Pennington’s Miscues Doom The Jets

Everything that could have gone wrong for the New York Jets did in their 2005-2006 season opener. The mantra under Head Coach Herman Edwards has always been controlling time of possession and minimizing turnovers and penalties. None of that happened on Sunday against the Kansas City Chiefs and that is why the Jets nearly got shutout for the first time in a decade, in an embarrassing 27-7 loss.

As a die-hard supporter of Gang Green, it is obviously painful to hear the team lose. It’s also infuriating not to be able to watch the game, but it makes matters worse when the Jets played as terrible as they did on Sunday. On the offensive side of the ball, Chad Pennington managed to fumble the ball six times, Curtis Martin rushed for a measly 57 yards, and the leading receiver was Chris Baker, the tight-end. This was not supposed to be the way that the Jets started the new season.

The team purposely fired Paul Hackett at the end of last season because of his relentless conservative play calling. However, I can’t remember when the Jets ever scored seven total points in a game during Hackett’s tenure. Throughout the offseason, the Jets new offensive coordinator, Mike Heimerdinger, formerly of the Titans, steadfastly spoke of how he was going to open up the playbook and expand the field in ways Jet fans had not seen in recent memory. Against a Chiefs defense that had been ranked last for the last few years, the Jet offense was only able to manage one touchdown, which was thrown not by Pennington, but by backup QB Jay Fiedler. Granted, the Jet offense gained more total yards than the Chiefs offense, but the team obviously had nothing to show for it.

Although I’d like to put this one game behind me, it is hard to see Pennington making huge strides immediately. His transformation into butterfingers can be traced back to the third game of the preseason against the Giants. In that game, he played half a quarter, and he lost a fumble and threw two interceptions. On Sunday, he fumbled six times and threw an interception.

Blame needs to be shared all around the team, especially with Pro-Bowl center Kevin Mawae. I understand learning a new offense can be difficult, but this is what preseason is for. Once the season begins, there are no excuses for these ridiculous mistakes.

Furthermore, it did not help that wide receiver Laveranues Coles dropped two sure touchdowns. Neither he nor Justin McCariens could establish themselves in any way. Moreover, the player whom the Jets traded a first-round pick for in this year’s draft, tight end Doug Jolley, had two catches for 18 yards. Add all this up and it equates to horrible numbers, terrible execution and a nightmarish afternoon for the entire offense.

On the defensive side of the ball, it wasn’t much brighter. Last year, defensive coordinator Donnie Henderson implemented new schemes, blitzes and packages to transform the unit into an elite defensive club. This year, the expectations are even higher, especially with the acquisition of Pro-Bowl cornerback Ty Law. However, Sunday was not a good beginning. The defense allowed nearly 400 yards of offense to the Chiefs, half of which came on the ground. That ratio brings back horrible memories of the Ted Cottrell days, when the defense gave up at least 200 rushing yards on a weekly basis. The leaders of the defense, linebacker Jonathon Vilma and defensive tackle Dewayne Robertson, were neither seen nor heard from. Robertson finished the game with one tackle and all Vilma had to show for his efforts at the end of the day was a swollen eye. During the end of the game, Vilma and backup DT James Reed, frustrated by their performances, got entangled on the sidelines and ended up exchanging punches. Maybe the Jets should try translating all that pent up anger onto the field against their opponents.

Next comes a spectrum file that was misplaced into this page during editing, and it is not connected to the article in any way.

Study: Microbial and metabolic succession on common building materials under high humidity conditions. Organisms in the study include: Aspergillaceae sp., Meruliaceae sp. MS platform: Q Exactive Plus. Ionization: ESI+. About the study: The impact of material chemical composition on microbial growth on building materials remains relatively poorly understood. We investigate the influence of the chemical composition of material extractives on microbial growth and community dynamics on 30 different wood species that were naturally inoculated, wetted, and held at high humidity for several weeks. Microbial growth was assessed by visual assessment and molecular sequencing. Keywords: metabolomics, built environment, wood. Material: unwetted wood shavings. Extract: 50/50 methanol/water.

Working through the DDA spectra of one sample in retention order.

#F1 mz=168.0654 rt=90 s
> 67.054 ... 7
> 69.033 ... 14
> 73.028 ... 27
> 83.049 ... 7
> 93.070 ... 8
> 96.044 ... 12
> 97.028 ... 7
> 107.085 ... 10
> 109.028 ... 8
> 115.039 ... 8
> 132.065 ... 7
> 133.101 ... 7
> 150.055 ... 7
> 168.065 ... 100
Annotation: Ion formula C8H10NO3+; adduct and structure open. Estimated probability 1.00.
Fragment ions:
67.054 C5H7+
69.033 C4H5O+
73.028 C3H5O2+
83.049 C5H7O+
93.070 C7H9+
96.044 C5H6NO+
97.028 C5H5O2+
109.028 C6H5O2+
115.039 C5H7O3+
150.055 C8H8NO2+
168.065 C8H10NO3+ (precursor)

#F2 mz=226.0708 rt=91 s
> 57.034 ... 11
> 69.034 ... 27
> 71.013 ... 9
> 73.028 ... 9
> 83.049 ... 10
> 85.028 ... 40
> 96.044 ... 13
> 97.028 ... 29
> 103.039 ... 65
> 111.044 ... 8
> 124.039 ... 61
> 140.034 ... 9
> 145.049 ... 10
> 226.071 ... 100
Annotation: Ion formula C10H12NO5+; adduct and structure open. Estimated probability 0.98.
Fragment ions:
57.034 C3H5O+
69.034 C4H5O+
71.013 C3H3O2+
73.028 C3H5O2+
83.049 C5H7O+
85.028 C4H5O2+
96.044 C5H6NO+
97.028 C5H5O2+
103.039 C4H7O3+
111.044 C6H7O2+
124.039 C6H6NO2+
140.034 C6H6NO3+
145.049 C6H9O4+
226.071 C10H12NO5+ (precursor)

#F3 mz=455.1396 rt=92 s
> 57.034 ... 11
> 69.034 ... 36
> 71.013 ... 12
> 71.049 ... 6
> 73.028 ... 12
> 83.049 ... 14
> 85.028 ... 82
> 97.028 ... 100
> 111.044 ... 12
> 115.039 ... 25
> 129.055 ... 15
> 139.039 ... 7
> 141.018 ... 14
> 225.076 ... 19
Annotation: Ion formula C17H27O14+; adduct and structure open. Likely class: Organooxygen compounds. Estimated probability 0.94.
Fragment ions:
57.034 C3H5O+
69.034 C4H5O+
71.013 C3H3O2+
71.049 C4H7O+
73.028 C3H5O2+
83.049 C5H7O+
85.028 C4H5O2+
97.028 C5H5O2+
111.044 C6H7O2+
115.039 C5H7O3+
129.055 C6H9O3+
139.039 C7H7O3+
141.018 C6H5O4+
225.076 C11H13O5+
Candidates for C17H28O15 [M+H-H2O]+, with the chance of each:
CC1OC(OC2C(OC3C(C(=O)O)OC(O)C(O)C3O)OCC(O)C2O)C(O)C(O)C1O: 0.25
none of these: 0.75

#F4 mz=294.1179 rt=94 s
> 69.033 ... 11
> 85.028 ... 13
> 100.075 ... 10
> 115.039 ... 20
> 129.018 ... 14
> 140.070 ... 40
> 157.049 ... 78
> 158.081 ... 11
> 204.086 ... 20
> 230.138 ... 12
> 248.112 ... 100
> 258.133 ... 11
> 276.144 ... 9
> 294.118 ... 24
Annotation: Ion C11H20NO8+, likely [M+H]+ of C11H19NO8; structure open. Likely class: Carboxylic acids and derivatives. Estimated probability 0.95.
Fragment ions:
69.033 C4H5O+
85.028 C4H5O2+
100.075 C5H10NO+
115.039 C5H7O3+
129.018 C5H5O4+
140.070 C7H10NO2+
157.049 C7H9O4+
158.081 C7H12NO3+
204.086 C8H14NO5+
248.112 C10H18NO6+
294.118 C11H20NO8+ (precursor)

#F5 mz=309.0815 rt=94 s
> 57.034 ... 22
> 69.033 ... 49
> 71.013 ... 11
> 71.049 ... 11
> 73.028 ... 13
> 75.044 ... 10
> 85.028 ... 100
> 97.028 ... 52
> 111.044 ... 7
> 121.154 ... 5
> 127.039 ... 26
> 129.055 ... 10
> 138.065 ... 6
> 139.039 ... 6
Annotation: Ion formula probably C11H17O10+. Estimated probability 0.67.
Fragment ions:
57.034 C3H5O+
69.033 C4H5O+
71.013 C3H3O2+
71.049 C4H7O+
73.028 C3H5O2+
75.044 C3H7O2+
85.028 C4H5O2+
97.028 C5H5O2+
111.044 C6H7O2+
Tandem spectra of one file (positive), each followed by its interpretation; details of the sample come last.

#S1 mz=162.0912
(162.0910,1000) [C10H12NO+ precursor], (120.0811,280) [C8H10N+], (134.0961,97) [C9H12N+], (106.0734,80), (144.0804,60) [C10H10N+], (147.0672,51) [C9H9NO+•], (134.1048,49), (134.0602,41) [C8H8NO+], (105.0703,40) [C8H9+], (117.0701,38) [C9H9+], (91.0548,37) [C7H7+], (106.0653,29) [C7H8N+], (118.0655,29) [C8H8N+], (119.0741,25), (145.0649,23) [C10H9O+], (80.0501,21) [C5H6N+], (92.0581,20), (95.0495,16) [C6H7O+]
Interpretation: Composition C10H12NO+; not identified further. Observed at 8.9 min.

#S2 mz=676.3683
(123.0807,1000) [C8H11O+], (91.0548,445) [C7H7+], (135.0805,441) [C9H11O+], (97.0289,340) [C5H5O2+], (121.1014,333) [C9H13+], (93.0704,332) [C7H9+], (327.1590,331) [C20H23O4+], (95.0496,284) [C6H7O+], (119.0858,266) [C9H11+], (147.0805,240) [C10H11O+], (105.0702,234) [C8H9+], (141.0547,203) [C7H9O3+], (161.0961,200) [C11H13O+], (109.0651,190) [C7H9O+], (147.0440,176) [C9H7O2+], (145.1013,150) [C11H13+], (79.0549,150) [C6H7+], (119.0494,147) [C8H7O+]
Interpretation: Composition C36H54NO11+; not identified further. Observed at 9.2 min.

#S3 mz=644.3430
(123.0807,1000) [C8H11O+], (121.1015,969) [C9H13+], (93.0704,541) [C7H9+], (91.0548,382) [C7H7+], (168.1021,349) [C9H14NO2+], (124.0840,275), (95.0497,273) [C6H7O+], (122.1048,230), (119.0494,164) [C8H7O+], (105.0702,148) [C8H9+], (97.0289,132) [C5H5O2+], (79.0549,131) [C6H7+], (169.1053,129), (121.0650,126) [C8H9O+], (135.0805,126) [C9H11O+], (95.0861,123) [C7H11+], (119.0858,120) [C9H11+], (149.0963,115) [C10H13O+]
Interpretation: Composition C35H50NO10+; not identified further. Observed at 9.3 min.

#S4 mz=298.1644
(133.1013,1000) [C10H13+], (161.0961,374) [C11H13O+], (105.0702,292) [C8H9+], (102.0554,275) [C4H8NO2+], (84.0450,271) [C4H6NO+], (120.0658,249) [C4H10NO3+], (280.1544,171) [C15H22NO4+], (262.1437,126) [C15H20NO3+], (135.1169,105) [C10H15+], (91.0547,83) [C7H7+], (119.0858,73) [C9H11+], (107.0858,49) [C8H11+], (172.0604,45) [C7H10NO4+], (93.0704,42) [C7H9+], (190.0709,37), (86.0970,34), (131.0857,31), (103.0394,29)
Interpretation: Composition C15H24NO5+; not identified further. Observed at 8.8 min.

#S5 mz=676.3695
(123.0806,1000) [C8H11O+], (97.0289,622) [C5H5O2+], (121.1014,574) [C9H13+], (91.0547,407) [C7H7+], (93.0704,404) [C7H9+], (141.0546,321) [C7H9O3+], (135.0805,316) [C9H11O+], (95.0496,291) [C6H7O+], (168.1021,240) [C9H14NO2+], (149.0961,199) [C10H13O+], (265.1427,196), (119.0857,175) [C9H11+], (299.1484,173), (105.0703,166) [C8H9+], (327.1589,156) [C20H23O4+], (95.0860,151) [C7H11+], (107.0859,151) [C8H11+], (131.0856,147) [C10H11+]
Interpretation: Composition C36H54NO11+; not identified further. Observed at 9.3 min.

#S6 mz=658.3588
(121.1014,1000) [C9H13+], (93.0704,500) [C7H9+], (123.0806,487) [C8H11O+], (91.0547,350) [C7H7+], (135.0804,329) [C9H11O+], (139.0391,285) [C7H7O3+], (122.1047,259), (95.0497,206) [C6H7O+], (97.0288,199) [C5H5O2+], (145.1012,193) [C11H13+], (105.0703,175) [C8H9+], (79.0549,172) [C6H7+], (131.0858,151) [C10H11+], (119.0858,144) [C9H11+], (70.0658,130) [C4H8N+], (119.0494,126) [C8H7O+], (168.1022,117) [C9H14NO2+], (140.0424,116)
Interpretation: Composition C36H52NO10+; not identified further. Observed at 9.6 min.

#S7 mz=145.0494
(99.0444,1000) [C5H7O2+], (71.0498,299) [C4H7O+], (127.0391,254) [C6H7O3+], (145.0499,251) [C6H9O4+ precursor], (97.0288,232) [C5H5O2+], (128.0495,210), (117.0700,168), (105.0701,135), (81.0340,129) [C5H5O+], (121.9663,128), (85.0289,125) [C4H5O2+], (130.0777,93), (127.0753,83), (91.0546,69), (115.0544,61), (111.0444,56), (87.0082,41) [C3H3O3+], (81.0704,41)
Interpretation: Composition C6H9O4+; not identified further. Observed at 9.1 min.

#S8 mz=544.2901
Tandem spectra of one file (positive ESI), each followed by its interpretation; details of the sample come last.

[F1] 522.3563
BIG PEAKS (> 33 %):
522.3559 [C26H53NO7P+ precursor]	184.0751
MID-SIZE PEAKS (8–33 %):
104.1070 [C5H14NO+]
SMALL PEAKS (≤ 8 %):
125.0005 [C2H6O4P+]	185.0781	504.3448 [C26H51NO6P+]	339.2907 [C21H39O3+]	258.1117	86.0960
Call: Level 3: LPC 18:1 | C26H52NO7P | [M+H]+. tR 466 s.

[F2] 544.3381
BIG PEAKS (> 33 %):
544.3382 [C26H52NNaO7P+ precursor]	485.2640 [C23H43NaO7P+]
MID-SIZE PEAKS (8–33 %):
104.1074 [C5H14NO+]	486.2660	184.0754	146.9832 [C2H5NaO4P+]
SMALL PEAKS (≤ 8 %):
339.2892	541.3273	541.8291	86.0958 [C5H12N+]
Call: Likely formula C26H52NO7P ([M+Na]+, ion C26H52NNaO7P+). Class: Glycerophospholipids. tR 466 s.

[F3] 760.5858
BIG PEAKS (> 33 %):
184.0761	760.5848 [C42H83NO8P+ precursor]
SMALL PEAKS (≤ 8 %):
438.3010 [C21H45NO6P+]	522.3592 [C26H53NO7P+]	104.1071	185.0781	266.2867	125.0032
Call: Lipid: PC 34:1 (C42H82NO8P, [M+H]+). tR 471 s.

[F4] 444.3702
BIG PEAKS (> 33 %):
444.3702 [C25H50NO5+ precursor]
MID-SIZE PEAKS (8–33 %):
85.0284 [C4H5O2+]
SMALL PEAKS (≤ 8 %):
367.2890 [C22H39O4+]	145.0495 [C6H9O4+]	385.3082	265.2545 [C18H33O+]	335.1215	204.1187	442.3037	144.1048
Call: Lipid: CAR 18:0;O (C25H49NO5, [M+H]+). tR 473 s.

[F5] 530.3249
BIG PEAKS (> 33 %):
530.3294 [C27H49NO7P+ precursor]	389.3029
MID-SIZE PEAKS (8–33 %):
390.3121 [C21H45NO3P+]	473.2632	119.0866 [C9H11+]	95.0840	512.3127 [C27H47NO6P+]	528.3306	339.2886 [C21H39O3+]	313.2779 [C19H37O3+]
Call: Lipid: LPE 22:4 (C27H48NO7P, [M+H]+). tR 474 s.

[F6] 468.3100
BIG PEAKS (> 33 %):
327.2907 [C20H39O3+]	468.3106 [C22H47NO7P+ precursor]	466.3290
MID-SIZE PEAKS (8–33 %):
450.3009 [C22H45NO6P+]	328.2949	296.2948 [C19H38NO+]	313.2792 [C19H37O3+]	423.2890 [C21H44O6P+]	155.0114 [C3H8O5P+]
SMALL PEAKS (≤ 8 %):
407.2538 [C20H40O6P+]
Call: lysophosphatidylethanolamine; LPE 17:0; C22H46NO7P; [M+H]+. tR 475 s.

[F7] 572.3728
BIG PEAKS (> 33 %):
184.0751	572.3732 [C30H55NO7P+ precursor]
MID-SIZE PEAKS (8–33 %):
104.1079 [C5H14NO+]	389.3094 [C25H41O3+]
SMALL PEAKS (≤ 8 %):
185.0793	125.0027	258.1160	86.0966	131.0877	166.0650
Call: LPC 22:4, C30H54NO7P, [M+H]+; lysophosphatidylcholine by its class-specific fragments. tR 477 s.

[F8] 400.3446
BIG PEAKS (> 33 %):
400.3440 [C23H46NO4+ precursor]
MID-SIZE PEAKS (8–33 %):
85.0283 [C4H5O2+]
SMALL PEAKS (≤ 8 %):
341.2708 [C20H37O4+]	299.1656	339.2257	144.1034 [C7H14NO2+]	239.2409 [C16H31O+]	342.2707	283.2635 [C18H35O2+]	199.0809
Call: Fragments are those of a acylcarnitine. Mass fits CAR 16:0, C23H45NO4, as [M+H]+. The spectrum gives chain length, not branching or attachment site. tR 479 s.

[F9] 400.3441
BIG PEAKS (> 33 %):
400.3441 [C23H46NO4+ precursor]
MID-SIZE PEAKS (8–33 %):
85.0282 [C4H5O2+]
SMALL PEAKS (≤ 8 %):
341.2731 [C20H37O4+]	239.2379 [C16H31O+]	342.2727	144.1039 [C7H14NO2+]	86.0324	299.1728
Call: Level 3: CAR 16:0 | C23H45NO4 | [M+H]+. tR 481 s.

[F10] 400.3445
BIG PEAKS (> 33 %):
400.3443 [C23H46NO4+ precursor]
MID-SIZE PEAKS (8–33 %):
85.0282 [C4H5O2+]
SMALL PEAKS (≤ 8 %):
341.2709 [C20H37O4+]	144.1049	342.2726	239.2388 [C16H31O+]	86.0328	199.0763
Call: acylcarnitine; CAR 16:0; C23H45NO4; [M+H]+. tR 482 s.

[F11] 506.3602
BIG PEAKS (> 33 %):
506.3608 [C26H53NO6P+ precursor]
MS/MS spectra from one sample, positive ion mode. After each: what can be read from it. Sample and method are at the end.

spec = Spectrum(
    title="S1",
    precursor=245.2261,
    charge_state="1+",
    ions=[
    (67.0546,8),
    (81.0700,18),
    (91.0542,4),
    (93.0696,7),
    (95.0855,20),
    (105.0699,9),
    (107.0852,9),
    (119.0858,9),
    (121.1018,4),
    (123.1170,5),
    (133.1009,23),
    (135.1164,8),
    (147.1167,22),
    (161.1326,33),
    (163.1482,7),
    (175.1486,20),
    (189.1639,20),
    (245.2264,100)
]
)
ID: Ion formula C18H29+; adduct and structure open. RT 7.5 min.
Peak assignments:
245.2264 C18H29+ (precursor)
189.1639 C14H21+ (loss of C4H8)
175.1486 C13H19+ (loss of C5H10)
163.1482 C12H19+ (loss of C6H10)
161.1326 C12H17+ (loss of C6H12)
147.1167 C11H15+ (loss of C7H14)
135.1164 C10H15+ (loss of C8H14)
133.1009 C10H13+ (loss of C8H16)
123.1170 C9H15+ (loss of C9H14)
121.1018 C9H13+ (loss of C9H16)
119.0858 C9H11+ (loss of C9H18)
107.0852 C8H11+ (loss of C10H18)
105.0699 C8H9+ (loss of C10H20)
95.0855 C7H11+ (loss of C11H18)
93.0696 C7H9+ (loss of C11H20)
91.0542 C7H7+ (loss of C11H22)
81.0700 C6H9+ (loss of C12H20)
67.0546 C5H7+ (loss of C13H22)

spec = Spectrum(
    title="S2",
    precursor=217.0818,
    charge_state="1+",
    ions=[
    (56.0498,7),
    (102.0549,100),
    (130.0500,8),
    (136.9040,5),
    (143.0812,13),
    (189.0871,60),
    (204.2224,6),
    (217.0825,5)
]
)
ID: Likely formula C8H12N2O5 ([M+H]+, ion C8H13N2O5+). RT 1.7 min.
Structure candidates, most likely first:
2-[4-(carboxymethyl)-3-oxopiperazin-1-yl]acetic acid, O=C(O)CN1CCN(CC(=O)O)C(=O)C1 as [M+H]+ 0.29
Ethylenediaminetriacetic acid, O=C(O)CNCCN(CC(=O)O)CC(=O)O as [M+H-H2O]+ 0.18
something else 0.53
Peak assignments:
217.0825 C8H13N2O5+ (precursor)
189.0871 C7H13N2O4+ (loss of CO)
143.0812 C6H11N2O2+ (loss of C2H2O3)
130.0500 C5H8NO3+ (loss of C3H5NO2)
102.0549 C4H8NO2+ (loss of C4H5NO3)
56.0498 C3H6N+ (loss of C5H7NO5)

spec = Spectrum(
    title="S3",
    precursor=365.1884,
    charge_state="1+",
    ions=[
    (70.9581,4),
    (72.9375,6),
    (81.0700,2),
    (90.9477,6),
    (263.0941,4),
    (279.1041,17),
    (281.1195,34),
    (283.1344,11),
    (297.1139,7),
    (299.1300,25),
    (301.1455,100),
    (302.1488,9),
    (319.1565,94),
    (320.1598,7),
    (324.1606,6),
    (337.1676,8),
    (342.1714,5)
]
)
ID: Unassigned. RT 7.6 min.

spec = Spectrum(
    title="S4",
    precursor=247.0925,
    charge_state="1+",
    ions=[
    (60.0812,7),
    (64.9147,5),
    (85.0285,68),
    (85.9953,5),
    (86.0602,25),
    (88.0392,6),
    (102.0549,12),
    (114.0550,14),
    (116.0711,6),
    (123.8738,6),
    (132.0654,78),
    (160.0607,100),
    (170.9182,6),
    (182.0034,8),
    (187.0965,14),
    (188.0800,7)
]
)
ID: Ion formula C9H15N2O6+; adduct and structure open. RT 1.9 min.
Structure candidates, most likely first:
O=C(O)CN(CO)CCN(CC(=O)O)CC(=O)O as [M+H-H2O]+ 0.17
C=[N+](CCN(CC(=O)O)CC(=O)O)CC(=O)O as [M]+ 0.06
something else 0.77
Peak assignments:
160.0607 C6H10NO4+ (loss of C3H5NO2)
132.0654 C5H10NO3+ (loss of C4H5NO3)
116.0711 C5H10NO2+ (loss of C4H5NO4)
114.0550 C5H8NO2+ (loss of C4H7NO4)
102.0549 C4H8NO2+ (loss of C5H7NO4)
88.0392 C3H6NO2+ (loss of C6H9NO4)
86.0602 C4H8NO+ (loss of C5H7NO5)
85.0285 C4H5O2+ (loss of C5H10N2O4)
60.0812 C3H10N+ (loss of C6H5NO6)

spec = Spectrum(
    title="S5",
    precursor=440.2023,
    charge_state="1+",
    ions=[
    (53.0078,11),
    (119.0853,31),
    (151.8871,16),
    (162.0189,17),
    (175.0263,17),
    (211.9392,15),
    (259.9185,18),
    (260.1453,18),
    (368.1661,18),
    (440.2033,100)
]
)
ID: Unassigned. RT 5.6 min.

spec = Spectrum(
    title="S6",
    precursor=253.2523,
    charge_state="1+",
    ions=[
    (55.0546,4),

In the third and final aspect of the game, special teams, the returns were not all that terrible. The Jets’ new kickoff and punt returner, rookie cornerback Justin Miller, had a productive afternoon in totaling nearly 200 total yards. After everyone questioned his ability to field punts, he turned out to be just fine. Unfortunately, the results from rookie kicker Mike Nugent were not too promising. He was brought in to make Jet fans forget about Doug Brien; however, all he did was exacerbate the problem. On his one attempt, he ended up slipping on the grass and having his kick blocked.

Amidst the embarrassment, there were a few bright spots on Sunday. Backup QB Jay Fielder made the most of his limited time, throwing a late touchdown pass to Baker. who had a great day in totaling 126 yards on seven receptions. The aforementioned Law had an interception, but did little to help to help the porous defense. Of course, we can’t say Jet defense without mentioning the enigmatic DE John Abraham. Abraham, who held out from most of training camp due to a contract dispute, played sparingly and registered one sack.

It was only one game, but it was a tough one to digest for players, fans and coaches alike. The Jets can erase this memory by crushing divisional rival Miami on Sunday. As the home opener, expect the house to be rocking, and hopefully Jet fans will have something pleasant to read about.